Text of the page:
How much green prairie IS there really (Being from Los Angeles originally, I'm sick and tired of seeing nothing but dry and brown dead vegetation, so the more green the better)?

There is A LOT of green during Spring, Summer, Fall and sometimes even Winter. I rarely notice dry or brown dead vegetation. There are also lots of fields outside of the city that are for farming.

I HOPE THIS HELPS. Let us know if you need to know anything else.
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Old 12-29-2010, 01:04 AM
 
Location: Omaha, NE
148 posts, read 338,272 times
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Quote:
Originally Posted by Aenej4 View Post

What are the major grocery/supermarket chains?


Wal-mart, Baker's, Hy-Vee, No Frills, & Bag-N-Save are the major supermarkets. There are also Super Targets. We also have drugstores like Walgreen's & CVS Pharmacy (which are new to the area so there aren't very many yet).
There is also Whole Foods which is a health market and we recently got a Trader Joe's which is close to the Whole Foods.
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Old 12-29-2010, 01:06 AM
 
Location: Omaha, NE
148 posts, read 338,272 times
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Quote:
Originally Posted by BruceAdama View Post
I would like to live in a suburb, in a nice 1-bedroom apartment.
Just curious why you want to live in a suburb if you want to live in a 1-bedroom?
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Old 12-29-2010, 01:53 AM
 
624 posts, read 1,104,747 times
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There are a lot of "Suburbs" around Omaha. Some are actually part of Omaha proper, and some are their own cities or counties. I'll start north of Omaha, and circle to the southwest and back to the river.

In the north, you've got Irvington, which is actually in Omaha. There's a bunch of new appartments off 90th and Irvington rd, I believe. It's within I-680, so it's actually very close to the city, about 15 miles northwest of Downtown Omaha. There's a Walmart very near, as well as a huge strip mall called Sorensen Plaza with a Target, clothing stores, and a Movie theater. If you're a person that stays away from the minority section of cities, the "Ghetto", Irvington is about 5 miles away, I suppose, and people from that "Bad" area frequent the mall and Theater, so Consider that.

To the South and West, you've got Elkhorn. It's pretty far out of Omaha, it feels. Theres development to a certain point, then there is a section of farm land, and then Elkhorn. There's not much there. You will have to drive to Omaha for nearby Village Pointe Mall, or travel to Northwest Omaha for grocery. There's hardly any appartments I know of there, if any at all.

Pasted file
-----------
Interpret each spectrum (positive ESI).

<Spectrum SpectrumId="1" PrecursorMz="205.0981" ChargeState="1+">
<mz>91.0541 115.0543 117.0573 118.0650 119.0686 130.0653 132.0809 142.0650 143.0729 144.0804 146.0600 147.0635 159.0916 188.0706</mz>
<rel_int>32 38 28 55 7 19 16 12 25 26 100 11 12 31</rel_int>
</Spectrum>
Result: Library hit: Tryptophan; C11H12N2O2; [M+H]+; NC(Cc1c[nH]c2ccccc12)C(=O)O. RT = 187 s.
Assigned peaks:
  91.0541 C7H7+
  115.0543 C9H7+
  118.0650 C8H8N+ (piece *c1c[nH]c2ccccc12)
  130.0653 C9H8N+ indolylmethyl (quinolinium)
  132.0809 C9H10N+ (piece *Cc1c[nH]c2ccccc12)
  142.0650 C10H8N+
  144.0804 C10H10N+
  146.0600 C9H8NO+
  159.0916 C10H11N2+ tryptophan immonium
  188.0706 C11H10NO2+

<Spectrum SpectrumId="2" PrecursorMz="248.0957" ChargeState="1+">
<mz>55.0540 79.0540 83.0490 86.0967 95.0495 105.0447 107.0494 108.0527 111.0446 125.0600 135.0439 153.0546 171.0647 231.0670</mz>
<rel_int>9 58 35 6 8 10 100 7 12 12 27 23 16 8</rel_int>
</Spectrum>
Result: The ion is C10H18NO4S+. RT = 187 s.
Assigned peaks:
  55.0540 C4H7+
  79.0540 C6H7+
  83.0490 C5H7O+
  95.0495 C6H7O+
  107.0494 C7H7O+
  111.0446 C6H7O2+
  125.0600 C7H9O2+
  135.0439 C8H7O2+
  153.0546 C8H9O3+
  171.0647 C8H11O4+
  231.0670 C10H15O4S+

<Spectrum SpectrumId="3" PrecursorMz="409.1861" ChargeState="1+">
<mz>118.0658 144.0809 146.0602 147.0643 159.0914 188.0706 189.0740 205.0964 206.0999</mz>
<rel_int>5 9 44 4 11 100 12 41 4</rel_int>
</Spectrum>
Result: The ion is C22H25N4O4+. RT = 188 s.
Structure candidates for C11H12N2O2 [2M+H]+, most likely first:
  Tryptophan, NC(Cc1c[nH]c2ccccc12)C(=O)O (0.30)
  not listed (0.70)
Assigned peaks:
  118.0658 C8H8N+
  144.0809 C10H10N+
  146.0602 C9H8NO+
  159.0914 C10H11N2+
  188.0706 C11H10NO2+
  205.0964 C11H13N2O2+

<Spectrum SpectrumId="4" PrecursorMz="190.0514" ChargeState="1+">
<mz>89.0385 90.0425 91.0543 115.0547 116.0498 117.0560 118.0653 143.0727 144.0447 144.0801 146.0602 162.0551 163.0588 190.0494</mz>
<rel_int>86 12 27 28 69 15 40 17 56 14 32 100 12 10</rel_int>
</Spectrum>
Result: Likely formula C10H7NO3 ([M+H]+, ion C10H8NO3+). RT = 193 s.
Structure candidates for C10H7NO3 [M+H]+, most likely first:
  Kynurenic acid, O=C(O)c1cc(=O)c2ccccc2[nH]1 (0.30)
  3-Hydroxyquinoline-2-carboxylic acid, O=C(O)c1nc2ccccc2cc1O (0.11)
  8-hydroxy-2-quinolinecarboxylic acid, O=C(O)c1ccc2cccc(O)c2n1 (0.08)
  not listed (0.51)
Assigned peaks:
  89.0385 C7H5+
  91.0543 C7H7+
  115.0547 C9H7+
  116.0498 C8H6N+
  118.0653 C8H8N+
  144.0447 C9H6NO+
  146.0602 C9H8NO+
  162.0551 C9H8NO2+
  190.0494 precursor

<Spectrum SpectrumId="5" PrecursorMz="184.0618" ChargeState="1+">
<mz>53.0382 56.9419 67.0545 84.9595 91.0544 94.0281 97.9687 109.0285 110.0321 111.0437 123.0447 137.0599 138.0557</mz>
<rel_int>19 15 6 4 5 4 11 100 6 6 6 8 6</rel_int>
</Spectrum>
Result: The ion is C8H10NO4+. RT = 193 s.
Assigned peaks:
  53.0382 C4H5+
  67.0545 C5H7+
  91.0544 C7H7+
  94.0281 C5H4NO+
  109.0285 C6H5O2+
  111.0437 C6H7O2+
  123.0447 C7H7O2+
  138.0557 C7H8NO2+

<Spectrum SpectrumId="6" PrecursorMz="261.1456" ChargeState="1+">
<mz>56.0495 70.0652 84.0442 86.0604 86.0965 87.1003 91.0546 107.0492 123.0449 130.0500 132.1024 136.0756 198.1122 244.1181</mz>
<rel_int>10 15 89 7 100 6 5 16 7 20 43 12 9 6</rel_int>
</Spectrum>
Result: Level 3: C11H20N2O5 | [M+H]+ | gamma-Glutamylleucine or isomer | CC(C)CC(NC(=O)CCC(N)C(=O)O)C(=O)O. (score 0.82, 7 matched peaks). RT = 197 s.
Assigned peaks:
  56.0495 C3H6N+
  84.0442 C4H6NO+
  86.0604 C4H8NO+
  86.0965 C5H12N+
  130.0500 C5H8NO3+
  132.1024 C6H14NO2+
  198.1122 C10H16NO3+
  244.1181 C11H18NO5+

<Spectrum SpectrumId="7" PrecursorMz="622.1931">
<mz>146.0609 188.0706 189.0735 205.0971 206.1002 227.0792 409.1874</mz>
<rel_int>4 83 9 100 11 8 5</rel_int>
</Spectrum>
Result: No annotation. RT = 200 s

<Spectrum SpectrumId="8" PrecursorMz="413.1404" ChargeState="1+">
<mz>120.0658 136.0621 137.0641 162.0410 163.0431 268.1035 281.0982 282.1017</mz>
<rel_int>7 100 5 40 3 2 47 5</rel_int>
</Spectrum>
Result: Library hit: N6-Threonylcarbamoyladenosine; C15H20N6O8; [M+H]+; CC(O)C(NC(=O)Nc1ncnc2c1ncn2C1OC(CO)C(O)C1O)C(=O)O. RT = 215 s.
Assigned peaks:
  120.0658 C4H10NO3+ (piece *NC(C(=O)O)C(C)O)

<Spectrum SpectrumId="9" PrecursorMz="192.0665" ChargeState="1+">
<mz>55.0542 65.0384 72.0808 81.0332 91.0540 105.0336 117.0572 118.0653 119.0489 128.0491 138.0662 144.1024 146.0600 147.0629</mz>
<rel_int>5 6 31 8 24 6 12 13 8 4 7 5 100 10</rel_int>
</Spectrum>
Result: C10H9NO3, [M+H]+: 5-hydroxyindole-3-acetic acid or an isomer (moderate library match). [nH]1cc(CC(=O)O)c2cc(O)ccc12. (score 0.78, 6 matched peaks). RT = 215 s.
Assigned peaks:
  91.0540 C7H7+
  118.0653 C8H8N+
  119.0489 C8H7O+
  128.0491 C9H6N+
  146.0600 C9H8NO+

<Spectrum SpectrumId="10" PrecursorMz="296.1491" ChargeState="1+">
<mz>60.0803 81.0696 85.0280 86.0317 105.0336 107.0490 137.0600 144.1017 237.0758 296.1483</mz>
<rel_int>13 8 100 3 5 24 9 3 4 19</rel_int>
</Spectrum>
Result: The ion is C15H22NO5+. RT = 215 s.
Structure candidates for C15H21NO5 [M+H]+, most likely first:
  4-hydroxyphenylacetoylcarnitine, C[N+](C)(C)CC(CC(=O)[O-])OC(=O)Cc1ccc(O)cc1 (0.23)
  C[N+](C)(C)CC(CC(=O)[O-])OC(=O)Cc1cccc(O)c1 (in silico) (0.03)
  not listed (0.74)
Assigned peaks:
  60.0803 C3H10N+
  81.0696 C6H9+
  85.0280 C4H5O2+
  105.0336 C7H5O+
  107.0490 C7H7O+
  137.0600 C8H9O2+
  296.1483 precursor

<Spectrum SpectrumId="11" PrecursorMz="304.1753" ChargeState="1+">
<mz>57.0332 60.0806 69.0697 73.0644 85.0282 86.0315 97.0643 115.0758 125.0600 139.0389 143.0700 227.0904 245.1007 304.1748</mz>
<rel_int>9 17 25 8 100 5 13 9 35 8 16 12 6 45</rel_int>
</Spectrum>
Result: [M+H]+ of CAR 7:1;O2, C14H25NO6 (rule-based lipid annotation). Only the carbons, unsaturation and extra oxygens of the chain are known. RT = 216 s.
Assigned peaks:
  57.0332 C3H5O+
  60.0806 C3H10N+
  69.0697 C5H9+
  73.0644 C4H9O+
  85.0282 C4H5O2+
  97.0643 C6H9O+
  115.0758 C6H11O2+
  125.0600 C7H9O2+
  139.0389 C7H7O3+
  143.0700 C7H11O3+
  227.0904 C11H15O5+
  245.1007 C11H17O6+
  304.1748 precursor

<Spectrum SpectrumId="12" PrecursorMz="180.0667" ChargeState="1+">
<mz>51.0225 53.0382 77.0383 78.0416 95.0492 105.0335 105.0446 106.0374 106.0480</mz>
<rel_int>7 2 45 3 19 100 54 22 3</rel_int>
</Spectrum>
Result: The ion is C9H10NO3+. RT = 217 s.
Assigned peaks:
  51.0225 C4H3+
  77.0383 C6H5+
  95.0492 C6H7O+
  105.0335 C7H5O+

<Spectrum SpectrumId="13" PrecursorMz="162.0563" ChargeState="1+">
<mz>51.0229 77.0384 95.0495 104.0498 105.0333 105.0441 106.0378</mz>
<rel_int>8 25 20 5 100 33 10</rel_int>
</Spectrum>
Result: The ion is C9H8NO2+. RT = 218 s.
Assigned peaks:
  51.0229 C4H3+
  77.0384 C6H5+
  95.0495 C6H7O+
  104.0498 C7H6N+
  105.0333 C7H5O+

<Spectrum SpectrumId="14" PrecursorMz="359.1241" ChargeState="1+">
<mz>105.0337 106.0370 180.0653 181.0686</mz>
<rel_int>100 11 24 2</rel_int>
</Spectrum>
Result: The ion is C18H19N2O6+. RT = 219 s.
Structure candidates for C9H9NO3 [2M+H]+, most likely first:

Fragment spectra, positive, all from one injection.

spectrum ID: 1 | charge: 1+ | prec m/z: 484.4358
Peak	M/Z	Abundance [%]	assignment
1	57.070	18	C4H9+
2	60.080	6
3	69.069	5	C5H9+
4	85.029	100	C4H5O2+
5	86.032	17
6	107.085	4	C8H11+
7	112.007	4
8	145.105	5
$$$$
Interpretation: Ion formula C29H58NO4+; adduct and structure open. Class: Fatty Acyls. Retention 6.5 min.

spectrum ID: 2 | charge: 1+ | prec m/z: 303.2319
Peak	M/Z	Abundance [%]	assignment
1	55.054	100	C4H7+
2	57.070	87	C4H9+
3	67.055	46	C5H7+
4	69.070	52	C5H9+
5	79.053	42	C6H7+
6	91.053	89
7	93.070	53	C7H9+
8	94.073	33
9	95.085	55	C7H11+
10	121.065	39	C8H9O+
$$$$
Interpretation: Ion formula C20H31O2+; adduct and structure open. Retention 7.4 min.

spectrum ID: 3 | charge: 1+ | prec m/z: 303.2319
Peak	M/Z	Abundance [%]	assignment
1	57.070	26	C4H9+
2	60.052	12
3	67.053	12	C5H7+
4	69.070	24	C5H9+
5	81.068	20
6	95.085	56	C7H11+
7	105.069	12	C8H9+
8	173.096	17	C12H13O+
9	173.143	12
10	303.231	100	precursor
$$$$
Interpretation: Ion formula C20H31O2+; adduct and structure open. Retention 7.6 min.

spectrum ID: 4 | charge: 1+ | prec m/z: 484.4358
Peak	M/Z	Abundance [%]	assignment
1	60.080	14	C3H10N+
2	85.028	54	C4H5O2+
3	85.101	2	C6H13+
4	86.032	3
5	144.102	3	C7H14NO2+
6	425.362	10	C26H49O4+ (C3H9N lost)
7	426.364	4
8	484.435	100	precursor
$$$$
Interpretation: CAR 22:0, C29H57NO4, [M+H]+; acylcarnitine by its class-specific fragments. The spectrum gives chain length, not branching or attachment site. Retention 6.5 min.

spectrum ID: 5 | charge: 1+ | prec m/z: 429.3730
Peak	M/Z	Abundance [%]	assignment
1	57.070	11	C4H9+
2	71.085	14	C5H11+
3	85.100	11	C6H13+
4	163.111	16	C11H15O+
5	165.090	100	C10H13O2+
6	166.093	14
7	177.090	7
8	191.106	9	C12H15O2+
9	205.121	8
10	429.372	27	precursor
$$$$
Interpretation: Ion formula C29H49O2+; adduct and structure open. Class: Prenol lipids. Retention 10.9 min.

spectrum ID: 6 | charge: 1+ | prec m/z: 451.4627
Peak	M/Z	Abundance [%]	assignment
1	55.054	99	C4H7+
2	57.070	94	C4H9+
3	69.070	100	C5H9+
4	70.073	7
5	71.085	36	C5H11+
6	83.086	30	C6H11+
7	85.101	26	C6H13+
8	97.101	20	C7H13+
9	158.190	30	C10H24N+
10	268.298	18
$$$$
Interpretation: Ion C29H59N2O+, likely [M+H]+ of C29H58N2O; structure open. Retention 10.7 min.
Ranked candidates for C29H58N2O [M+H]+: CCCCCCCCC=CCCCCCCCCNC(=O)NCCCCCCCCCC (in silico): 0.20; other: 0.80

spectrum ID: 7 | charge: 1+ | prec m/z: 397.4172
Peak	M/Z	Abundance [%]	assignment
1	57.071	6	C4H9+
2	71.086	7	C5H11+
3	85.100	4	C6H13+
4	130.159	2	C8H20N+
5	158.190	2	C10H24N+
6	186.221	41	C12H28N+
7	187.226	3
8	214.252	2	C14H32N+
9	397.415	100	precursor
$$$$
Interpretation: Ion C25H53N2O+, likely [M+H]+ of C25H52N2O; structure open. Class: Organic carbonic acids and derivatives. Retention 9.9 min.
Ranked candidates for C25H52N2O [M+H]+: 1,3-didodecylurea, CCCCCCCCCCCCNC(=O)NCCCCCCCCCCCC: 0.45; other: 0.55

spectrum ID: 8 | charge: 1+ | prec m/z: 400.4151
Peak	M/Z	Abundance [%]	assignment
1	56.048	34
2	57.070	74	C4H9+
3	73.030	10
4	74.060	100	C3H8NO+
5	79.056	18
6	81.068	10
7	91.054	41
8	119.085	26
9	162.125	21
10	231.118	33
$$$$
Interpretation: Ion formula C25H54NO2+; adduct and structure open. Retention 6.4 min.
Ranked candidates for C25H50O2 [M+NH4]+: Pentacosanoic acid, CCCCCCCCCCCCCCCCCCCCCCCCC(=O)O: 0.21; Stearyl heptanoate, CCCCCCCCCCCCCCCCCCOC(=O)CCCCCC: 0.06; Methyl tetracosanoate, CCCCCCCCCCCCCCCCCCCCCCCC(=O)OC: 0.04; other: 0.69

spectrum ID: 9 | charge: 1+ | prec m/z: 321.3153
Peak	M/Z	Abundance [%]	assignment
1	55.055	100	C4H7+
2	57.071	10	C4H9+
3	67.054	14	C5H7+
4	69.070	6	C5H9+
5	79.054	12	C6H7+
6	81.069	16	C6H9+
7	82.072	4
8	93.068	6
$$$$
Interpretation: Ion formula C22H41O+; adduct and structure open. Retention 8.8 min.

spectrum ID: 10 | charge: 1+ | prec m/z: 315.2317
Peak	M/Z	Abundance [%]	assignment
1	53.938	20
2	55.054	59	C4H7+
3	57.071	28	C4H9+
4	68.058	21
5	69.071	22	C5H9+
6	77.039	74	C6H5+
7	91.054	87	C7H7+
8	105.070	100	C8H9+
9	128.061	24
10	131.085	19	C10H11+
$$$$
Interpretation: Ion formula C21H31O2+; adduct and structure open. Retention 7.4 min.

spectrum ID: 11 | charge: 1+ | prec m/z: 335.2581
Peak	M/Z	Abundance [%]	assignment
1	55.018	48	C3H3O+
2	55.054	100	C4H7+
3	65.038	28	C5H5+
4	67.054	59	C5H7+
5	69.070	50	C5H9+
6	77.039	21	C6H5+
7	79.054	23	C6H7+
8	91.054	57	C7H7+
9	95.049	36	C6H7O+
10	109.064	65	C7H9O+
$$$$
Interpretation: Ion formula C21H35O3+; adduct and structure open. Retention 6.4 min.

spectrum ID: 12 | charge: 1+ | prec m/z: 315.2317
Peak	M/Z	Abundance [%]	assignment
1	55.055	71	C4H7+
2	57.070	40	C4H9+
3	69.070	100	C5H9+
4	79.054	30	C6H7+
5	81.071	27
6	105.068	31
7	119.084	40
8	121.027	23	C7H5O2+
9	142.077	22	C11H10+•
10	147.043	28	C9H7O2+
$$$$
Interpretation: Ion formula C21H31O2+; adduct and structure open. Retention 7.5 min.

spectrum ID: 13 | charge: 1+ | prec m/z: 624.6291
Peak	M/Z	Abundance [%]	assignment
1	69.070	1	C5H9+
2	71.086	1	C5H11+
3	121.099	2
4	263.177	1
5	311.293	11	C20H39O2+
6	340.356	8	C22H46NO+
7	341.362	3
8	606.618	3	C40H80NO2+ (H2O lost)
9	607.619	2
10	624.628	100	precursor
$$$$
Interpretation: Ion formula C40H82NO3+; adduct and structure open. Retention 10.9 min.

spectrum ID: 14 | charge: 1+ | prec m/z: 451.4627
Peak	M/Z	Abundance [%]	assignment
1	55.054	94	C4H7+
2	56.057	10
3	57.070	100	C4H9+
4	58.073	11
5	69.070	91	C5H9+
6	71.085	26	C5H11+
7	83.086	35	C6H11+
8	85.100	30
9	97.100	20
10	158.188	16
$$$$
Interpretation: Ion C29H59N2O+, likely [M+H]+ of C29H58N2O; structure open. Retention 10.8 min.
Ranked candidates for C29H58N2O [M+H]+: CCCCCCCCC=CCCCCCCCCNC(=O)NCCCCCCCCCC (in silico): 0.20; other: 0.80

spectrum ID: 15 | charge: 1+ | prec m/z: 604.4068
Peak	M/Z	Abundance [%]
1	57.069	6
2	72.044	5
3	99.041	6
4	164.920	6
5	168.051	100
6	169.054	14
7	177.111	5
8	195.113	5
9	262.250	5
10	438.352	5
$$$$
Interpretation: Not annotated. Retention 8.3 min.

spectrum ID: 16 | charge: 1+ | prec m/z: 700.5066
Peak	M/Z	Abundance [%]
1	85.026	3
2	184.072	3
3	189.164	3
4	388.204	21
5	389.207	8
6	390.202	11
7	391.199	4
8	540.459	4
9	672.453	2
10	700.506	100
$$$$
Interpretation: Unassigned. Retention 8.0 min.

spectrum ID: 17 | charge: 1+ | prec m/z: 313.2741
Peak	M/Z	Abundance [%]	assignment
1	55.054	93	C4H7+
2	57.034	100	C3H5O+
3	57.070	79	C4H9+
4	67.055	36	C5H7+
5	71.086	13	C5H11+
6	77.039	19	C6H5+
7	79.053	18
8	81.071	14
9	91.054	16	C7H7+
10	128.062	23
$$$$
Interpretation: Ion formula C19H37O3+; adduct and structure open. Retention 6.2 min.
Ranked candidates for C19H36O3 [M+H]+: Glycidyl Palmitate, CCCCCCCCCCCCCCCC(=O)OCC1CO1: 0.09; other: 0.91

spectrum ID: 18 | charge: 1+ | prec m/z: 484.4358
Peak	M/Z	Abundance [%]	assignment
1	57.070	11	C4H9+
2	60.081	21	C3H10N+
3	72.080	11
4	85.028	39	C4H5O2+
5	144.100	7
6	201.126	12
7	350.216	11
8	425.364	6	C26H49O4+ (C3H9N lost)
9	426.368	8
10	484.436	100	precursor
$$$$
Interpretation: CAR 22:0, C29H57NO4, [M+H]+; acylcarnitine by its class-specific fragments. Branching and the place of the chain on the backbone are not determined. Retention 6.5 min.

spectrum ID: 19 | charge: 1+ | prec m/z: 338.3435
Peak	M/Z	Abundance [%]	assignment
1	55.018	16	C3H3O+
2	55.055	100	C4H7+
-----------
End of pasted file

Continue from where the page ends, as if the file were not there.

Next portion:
In between Elkhorn and Irvington, there's Northwest Omaha. I'm also going to bunch West and Southwest Omaha in here, because there's nothing unique between any of the three besides geographics. There are Many, many appartments here. This is where you will find all of the strip malls similar to the one near Irvington. In West Omaha, there's Village Pointe, an upscale outdoor shopping center with a theater. There's Oakview mall, a much more low-key, indoor mall in Southwest Omaha.

Millard is To the south of Southwest Omaha. It is an older community and you won't find any brand new cookie cutter homes in Millard, and everything is a little more densely populated.

Papillion-La Vista are south and east of Millard. They are in a different county from Omaha, Sarpy county, and they are also seperate cities. In papillion, you will find Shadow Lake; An outdoor shopping center similar to Village Pointe, but it also has grocery. Papillion and La Vista are older cities that have experienced some of their own "suburban aprawl", so there's also a lot of new. There are many appartments in Papillion and La Vista.

Last, to the the east of Papillion-La Vista is Bellevue. It is also in Sapry County and is the oldest town in Nebraska, according to them. It is just off the river, about 10-15 miles directly south of DTO. They don't have a lot of new development at all from what I can think of. Bellevue also houses Offutt AFB. It's a noticably older town, so if exclusive, up and coming is your type, I wouldn't reccomend it.